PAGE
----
Vinish Garg recently posted on the content’s role in Disruption. In his post, he shared what the experts had to say on the role that content has to play/currently plays. Here’s my opinion:
What is Disruption?
Let me first take you back in time. This started when the marketing and branding industry opened the corporate gates to the world of consumers. And, by opening the gates, I mean it transformed its value proposition from “this is what I have” to “this is what I can do”.
This is when the small brands started becoming revolutionarily big by using the power of content to reach people. Gradually, the brand communication transformed from advertisements to jingles, to sports, to brand personification, and to emails. But, this inherent idea of associating brands with emotions continued to lose its value as the size of content continued to become unmanageably big.
Today, we have a lot more touch points to reach to our consumers, yet we are far less effective in reaching the right audiences. Reason? The consumers are lost in the enormity of content. In the race of creating more content, we have forgotten to make it effectively personal. Today, the consumers have a lot of options, and each of those options is trying to be different. But, when everyone tries to be different, no one is different.
It is important to disrupt this clichéd template of communication to help consumers make informed decisions. It is important to keep consumers at the focus to design communication strategies that transform the value proposition from “this is what I can do” to “this is what I can do for you”.
This disruption is to bring back the consumers from the point of “I am being pushed” (with the product/service) to “I am being heard”. And, only such a disruption can help us engage better, listen better, and do better.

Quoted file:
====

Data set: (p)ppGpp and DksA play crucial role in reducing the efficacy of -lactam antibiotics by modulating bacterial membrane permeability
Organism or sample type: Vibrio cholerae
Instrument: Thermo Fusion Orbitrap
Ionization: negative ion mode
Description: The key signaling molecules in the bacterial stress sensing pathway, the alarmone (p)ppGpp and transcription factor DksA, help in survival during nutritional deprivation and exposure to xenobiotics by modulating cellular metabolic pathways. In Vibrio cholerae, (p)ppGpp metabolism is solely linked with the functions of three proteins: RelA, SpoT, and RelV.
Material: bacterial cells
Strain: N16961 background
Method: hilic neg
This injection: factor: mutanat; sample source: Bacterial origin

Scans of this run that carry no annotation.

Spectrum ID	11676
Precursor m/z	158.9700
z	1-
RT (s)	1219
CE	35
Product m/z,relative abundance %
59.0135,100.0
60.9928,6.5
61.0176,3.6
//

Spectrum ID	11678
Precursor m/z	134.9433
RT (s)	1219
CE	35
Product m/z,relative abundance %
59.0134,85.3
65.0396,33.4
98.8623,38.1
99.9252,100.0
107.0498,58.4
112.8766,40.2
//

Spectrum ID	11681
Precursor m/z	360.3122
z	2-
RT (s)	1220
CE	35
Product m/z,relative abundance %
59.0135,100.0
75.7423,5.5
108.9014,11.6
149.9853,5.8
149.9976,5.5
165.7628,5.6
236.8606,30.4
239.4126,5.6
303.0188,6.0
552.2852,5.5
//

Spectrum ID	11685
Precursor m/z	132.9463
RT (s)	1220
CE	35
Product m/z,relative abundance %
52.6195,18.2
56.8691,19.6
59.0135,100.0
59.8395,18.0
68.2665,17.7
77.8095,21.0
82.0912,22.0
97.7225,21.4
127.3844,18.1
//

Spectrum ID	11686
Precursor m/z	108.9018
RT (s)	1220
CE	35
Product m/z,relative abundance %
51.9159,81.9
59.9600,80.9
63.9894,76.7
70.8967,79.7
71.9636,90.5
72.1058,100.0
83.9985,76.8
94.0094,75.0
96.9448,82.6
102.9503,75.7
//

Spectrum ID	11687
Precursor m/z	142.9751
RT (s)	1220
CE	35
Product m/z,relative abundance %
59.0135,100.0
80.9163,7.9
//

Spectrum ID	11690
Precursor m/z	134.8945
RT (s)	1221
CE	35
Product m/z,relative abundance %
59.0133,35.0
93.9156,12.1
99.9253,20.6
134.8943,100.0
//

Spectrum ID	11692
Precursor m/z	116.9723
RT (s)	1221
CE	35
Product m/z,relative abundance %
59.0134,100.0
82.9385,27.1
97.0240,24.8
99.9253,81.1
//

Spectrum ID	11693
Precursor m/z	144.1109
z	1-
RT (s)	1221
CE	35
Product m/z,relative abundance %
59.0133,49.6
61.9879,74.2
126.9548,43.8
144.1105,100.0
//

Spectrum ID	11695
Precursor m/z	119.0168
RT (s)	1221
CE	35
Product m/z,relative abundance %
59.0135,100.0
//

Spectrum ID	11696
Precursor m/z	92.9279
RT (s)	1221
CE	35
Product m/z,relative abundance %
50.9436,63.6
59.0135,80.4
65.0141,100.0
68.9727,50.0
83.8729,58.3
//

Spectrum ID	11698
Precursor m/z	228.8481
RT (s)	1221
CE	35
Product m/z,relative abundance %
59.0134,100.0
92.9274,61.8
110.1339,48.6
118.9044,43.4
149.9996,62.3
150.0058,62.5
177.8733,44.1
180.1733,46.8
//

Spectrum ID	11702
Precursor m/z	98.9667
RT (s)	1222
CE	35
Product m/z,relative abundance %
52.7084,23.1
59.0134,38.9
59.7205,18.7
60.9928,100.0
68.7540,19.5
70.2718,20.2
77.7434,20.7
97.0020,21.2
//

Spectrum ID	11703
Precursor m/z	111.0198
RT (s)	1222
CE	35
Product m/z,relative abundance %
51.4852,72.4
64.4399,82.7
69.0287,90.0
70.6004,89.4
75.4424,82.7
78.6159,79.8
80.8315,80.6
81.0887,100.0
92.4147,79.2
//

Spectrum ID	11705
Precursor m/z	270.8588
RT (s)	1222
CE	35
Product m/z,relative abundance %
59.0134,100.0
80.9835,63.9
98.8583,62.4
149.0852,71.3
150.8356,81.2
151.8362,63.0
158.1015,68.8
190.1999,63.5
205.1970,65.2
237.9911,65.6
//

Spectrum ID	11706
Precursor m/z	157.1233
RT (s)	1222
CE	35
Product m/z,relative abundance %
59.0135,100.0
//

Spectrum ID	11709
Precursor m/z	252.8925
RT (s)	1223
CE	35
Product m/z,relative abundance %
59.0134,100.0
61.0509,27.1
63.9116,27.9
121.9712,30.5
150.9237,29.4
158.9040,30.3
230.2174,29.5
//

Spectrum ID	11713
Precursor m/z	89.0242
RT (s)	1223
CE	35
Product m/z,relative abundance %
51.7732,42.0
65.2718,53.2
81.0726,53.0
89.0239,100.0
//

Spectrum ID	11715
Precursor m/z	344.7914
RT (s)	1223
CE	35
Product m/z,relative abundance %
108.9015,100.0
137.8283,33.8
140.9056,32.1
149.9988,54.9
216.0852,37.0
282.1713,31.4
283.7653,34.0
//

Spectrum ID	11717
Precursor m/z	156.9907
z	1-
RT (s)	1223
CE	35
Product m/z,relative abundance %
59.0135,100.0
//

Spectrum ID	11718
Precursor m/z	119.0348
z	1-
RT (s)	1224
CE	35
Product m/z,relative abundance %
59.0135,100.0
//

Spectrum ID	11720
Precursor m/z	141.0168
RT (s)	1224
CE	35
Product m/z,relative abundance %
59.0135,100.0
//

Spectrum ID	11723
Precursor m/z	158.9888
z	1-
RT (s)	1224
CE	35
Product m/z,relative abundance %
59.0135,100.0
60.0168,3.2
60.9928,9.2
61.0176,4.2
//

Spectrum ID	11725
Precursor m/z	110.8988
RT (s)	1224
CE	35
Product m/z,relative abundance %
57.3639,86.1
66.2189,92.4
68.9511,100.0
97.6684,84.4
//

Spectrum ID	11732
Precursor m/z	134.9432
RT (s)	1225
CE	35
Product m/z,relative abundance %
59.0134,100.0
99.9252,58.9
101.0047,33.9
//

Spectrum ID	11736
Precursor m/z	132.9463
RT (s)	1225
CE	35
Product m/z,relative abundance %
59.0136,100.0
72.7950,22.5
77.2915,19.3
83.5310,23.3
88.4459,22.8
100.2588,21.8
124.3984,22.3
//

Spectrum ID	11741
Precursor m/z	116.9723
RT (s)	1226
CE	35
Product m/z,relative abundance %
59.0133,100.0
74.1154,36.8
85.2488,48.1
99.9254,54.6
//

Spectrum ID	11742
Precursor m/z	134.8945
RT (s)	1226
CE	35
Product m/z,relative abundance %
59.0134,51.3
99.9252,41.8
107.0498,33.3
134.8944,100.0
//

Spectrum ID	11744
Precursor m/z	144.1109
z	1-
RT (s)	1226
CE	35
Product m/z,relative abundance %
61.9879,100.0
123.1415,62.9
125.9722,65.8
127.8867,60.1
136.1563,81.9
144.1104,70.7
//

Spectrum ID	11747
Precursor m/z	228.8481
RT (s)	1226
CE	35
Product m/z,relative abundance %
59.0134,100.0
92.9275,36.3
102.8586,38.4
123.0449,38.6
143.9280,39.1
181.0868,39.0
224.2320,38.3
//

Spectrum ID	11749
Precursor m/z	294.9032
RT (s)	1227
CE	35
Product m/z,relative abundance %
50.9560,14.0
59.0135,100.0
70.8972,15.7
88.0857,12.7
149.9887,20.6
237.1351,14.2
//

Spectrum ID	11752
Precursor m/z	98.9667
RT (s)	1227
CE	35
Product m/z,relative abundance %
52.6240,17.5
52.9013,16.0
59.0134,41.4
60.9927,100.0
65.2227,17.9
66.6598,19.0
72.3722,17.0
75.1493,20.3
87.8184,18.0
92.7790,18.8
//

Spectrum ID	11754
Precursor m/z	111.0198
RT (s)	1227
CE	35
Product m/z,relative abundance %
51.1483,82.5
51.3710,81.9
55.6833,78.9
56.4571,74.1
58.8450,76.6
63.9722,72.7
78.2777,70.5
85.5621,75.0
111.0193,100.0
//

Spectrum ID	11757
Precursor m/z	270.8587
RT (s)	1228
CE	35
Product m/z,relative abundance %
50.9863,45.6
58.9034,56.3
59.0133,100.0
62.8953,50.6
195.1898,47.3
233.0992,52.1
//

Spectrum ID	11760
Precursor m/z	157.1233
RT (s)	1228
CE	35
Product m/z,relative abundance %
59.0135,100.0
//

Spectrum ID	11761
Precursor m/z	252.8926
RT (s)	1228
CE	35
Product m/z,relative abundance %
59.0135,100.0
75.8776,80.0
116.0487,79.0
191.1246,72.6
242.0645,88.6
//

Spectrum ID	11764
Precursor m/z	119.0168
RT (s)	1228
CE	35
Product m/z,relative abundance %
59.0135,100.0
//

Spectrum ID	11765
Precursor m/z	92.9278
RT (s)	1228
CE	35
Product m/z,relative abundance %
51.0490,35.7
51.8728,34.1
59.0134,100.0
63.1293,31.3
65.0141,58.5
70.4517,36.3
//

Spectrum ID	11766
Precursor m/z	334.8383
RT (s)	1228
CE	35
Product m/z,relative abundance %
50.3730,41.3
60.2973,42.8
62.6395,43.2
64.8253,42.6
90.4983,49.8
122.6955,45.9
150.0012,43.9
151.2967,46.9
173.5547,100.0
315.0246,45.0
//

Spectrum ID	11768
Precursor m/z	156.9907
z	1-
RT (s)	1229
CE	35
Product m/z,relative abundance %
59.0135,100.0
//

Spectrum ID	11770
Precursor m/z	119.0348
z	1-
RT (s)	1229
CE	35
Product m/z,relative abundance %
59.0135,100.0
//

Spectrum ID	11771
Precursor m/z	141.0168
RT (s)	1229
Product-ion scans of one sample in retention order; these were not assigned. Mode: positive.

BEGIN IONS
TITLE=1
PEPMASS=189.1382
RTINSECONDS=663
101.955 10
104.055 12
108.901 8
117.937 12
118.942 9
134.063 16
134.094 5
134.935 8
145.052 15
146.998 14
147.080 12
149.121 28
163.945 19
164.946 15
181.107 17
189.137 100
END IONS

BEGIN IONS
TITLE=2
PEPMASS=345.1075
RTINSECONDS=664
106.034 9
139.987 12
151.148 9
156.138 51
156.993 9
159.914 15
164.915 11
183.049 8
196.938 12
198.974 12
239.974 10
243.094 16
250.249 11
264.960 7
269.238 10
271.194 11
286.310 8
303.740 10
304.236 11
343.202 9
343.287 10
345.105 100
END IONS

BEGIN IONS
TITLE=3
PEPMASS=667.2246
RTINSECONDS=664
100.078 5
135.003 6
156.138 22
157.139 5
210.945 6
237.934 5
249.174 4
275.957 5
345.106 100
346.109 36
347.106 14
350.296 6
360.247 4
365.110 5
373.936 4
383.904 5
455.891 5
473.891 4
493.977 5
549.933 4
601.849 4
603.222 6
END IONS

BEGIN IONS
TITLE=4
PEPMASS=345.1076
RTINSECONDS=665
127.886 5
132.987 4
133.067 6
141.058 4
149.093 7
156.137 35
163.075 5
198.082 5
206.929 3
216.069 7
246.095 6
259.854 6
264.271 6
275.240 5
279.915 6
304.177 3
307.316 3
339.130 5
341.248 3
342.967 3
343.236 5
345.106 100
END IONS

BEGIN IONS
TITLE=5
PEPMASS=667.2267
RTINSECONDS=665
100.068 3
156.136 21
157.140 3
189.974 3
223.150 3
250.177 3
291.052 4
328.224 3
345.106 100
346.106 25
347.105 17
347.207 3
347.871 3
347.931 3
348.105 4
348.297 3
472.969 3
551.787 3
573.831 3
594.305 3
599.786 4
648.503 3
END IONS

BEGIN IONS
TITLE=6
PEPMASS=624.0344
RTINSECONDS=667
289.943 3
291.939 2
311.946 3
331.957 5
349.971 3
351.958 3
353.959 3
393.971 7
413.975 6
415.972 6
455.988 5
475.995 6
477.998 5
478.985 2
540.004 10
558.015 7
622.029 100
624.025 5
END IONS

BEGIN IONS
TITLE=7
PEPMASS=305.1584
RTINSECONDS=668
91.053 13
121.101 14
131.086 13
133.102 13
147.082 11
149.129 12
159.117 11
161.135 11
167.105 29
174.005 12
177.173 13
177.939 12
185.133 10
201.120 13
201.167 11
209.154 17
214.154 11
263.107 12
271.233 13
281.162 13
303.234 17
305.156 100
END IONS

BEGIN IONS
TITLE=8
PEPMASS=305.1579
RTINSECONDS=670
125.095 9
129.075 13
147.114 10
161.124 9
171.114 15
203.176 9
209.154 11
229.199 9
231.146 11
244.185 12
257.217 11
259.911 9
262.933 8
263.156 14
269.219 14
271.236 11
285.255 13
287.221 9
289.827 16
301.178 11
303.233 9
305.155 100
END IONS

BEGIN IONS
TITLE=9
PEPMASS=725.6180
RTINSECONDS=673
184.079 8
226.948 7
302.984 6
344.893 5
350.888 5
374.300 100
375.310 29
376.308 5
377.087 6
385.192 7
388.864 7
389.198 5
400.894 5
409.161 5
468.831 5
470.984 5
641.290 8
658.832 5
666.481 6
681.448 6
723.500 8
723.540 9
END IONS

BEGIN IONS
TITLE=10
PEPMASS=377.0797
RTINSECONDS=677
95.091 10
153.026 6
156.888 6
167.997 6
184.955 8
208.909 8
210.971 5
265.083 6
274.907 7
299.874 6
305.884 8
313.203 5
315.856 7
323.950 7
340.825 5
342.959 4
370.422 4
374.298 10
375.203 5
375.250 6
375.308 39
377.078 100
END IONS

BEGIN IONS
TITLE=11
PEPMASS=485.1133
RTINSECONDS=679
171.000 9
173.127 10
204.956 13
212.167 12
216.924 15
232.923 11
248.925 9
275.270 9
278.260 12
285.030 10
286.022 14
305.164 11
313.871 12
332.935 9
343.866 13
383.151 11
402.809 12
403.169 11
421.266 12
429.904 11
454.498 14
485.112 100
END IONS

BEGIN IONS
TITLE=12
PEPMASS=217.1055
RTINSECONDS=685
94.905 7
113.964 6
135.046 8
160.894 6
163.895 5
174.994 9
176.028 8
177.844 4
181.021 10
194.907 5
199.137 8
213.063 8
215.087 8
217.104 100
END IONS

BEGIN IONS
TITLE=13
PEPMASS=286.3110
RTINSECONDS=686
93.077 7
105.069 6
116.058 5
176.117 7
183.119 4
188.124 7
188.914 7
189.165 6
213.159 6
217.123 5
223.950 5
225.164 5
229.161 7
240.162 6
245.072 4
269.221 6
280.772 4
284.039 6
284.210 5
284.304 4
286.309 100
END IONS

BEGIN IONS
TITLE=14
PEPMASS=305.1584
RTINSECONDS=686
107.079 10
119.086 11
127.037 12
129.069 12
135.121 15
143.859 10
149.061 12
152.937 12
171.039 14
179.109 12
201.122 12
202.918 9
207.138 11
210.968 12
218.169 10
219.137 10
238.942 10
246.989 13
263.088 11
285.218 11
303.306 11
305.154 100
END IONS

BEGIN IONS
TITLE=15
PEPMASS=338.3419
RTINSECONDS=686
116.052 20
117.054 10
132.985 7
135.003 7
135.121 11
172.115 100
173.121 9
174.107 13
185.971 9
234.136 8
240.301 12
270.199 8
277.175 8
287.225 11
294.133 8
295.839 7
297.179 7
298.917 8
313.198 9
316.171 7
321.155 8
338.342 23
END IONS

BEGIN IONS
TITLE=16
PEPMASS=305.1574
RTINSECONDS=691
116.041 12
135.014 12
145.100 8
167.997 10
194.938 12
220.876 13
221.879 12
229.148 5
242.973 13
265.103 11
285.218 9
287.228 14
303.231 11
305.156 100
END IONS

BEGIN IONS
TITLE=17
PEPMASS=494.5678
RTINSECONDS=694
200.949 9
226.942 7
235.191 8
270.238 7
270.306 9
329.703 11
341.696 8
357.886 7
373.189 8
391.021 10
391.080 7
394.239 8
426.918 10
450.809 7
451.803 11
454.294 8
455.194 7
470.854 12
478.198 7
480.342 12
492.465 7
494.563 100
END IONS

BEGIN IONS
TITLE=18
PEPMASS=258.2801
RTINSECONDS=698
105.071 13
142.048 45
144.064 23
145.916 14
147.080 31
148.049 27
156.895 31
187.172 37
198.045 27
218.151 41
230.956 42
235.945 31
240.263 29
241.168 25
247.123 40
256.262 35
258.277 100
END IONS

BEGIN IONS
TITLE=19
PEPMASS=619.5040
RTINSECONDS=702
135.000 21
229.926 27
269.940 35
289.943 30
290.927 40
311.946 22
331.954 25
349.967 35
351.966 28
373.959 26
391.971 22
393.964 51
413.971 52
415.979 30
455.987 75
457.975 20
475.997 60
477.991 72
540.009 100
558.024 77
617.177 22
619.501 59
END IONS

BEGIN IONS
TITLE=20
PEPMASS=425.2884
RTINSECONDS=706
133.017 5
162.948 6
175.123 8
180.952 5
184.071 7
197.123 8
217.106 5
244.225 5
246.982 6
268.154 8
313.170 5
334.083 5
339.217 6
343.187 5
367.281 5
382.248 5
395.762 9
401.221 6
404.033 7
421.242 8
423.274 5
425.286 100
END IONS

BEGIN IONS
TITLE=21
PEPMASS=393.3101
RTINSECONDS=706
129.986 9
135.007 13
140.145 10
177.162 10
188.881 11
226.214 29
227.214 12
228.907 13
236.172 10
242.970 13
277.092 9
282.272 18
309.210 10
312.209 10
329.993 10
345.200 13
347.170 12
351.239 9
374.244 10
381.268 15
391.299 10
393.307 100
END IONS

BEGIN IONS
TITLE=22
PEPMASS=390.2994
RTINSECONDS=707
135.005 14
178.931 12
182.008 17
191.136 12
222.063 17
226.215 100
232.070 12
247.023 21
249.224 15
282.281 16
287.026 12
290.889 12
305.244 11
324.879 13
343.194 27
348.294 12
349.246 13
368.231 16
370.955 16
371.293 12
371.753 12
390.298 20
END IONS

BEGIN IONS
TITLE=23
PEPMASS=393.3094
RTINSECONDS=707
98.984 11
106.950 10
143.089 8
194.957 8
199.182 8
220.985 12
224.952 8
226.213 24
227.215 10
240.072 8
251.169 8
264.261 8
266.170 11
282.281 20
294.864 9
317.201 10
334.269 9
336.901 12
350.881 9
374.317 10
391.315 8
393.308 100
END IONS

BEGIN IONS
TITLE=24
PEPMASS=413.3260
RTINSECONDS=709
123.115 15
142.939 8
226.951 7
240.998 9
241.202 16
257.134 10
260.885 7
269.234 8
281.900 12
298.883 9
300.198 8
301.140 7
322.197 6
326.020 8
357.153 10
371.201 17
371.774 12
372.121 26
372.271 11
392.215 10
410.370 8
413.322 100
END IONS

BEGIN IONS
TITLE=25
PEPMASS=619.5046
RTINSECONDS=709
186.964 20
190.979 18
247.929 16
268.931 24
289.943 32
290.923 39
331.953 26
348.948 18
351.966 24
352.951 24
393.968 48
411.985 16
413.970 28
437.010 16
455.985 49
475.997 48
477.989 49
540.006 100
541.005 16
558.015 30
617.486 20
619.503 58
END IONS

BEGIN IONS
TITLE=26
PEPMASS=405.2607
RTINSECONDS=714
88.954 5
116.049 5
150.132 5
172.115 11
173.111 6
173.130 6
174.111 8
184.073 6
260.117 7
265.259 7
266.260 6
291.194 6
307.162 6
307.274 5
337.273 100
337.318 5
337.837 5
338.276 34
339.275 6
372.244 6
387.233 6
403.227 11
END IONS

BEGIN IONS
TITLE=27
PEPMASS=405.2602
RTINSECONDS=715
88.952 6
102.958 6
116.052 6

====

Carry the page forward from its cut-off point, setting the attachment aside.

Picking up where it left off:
And, how can technical communication/technical communicators play a role in Disruption?
I think it is about the consumers, and not about the product. We exist because the consumers (and their needs) exist. We help build this communication ecosystem. We communicate products in an undistorted, unappealing form. But, we do connect the features and benefits. We can help our consumers answer the “what’s in it for me” question. Of course, we may not sell. But we can at least help them buy.
I look at it this way: If organizations were chemical equations, technical communicators would be the catalyst. We communicate. And, we help communicate. The information passes through us. So, it is up to us to transform that information into its utterly simple, memorable, and usable form. In fact, we can equate customers’ requirements with the developers’ intentions.
We can align tools, methodologies, and the technology while we bring clarity, insights, oneness, and simplicity (not in that order though). But of course, that all sums up as the easy-sounding commonsensical task. And, making common sense truly common is perhaps the disruption.
2 thoughts on “TechComm and Content Disruption”
Hey Suyog, thanks for reference to my post on ‘Content for Disruption’.
For your statement as “If organizations were chemical equations,….”. I would rather say it as “If a transaction/experience is a chemical equation, assume that the business goals are on the left side and the customer needs are on the right side of equation….”
As communicators, our role start much before the user purchases a product because they are already reading instructions and manuals, and they are talking about the product/service in their network (before they make a decision to buy). So, we are helping them throughout the user journey and this is where technical communication integrates with content strategy. Cheers.
I agree with you, Vinish. In fact, that is why I say that we are the ones who create a communication ecosystem. And, that though we do not “sell” things, we can definitely help our readers “buy” in a more informed way. I am glad that you liked my article, and that you opinion is in line with mine.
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